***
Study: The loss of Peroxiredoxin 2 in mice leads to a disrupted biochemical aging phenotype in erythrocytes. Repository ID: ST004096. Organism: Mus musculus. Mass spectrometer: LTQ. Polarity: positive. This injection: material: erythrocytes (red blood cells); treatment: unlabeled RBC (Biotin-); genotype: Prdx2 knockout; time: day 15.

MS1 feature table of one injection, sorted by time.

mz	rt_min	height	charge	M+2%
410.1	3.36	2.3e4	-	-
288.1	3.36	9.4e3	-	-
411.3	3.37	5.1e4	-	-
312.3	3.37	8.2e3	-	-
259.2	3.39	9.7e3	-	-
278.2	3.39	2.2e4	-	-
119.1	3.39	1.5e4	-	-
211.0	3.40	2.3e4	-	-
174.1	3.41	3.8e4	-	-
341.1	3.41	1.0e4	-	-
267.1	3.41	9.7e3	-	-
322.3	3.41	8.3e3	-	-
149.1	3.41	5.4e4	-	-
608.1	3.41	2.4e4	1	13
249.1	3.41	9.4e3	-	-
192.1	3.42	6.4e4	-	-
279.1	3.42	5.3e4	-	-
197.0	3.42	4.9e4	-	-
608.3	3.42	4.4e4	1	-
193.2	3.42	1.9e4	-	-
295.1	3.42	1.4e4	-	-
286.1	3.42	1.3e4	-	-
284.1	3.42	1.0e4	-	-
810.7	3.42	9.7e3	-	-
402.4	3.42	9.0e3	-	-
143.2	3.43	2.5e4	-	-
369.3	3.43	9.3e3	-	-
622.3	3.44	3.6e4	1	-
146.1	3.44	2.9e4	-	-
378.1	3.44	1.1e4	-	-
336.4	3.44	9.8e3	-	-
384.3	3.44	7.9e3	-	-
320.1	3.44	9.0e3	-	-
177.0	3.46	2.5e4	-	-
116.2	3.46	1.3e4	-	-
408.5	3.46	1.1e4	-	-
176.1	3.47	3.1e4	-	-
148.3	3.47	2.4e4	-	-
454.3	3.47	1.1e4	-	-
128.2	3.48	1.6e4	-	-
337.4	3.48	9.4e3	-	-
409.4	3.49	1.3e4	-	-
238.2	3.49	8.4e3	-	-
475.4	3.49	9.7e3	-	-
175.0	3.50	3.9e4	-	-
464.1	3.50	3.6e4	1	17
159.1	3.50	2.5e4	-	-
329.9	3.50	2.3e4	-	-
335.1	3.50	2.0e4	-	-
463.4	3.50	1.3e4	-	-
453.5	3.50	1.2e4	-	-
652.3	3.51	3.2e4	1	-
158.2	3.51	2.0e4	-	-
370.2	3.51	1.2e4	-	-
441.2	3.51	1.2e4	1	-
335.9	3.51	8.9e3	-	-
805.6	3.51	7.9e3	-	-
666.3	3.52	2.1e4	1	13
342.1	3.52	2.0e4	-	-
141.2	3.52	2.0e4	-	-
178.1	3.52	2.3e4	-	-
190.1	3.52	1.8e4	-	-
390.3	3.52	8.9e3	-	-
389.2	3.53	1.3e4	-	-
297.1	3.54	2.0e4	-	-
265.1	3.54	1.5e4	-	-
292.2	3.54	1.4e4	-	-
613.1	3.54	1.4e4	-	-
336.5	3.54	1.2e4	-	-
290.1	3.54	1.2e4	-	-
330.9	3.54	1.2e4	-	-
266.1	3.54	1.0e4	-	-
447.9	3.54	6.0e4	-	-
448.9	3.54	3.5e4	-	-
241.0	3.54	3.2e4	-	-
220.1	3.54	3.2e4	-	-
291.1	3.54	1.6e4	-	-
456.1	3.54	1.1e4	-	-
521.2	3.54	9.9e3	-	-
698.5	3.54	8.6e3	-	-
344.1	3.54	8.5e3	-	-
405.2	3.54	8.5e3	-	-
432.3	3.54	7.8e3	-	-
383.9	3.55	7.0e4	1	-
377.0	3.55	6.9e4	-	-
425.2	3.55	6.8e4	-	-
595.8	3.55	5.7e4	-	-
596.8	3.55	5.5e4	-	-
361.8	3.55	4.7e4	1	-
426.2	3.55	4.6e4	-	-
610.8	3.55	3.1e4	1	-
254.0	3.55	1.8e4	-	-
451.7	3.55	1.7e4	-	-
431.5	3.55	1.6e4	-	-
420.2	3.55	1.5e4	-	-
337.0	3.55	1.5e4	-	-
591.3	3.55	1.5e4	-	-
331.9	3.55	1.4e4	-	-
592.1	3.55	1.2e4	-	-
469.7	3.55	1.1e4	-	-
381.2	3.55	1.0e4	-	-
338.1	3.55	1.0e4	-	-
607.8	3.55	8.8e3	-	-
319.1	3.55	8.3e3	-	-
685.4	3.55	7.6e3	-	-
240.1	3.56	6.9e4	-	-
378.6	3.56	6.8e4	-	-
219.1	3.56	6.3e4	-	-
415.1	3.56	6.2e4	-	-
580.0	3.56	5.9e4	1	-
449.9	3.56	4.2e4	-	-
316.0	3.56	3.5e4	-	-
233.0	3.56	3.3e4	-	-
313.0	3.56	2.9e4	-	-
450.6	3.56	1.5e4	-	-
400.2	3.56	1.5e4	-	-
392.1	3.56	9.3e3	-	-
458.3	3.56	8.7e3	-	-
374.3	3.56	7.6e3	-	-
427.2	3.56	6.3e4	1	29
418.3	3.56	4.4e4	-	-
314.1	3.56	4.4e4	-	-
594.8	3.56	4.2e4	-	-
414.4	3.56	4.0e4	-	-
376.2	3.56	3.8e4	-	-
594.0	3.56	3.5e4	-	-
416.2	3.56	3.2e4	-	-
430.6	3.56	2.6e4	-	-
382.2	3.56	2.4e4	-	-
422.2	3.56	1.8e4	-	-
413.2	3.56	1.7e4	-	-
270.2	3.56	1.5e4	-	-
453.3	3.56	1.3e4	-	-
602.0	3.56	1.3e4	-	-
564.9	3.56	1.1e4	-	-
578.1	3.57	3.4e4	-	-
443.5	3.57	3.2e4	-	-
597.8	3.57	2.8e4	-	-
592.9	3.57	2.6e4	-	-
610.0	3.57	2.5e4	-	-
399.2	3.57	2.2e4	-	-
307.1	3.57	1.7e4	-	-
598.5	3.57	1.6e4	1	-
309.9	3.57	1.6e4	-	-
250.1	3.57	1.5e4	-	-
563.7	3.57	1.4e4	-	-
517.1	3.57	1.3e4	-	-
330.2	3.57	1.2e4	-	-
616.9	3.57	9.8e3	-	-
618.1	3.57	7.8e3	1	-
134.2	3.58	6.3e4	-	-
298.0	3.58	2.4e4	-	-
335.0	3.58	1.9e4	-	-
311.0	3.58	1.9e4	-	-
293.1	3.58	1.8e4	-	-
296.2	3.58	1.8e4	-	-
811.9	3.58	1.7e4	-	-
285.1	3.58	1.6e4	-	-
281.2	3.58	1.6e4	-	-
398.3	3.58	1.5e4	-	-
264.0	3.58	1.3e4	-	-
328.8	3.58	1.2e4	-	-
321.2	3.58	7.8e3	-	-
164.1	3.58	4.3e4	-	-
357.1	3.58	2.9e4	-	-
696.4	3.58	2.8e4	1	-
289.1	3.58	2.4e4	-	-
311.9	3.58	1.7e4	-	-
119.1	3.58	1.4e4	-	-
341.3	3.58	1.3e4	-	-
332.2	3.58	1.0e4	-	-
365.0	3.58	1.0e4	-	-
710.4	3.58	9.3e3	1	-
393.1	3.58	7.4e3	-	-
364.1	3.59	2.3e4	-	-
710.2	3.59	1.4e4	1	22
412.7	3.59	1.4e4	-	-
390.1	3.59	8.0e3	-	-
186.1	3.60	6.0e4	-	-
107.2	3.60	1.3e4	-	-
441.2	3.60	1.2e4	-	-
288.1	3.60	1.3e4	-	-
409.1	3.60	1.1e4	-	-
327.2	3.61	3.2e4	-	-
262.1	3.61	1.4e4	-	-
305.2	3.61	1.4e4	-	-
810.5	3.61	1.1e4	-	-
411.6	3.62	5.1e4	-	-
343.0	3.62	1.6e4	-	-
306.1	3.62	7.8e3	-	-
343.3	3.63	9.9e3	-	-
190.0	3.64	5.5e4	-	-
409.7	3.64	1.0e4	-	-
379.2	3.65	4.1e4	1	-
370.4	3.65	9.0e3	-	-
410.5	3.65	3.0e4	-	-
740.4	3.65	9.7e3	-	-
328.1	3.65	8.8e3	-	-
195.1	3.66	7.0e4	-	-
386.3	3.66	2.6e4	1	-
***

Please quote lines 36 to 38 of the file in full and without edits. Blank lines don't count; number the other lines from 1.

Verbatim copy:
320.1	3.44	9.0e3	-	-
177.0	3.46	2.5e4	-	-
116.2	3.46	1.3e4	-	-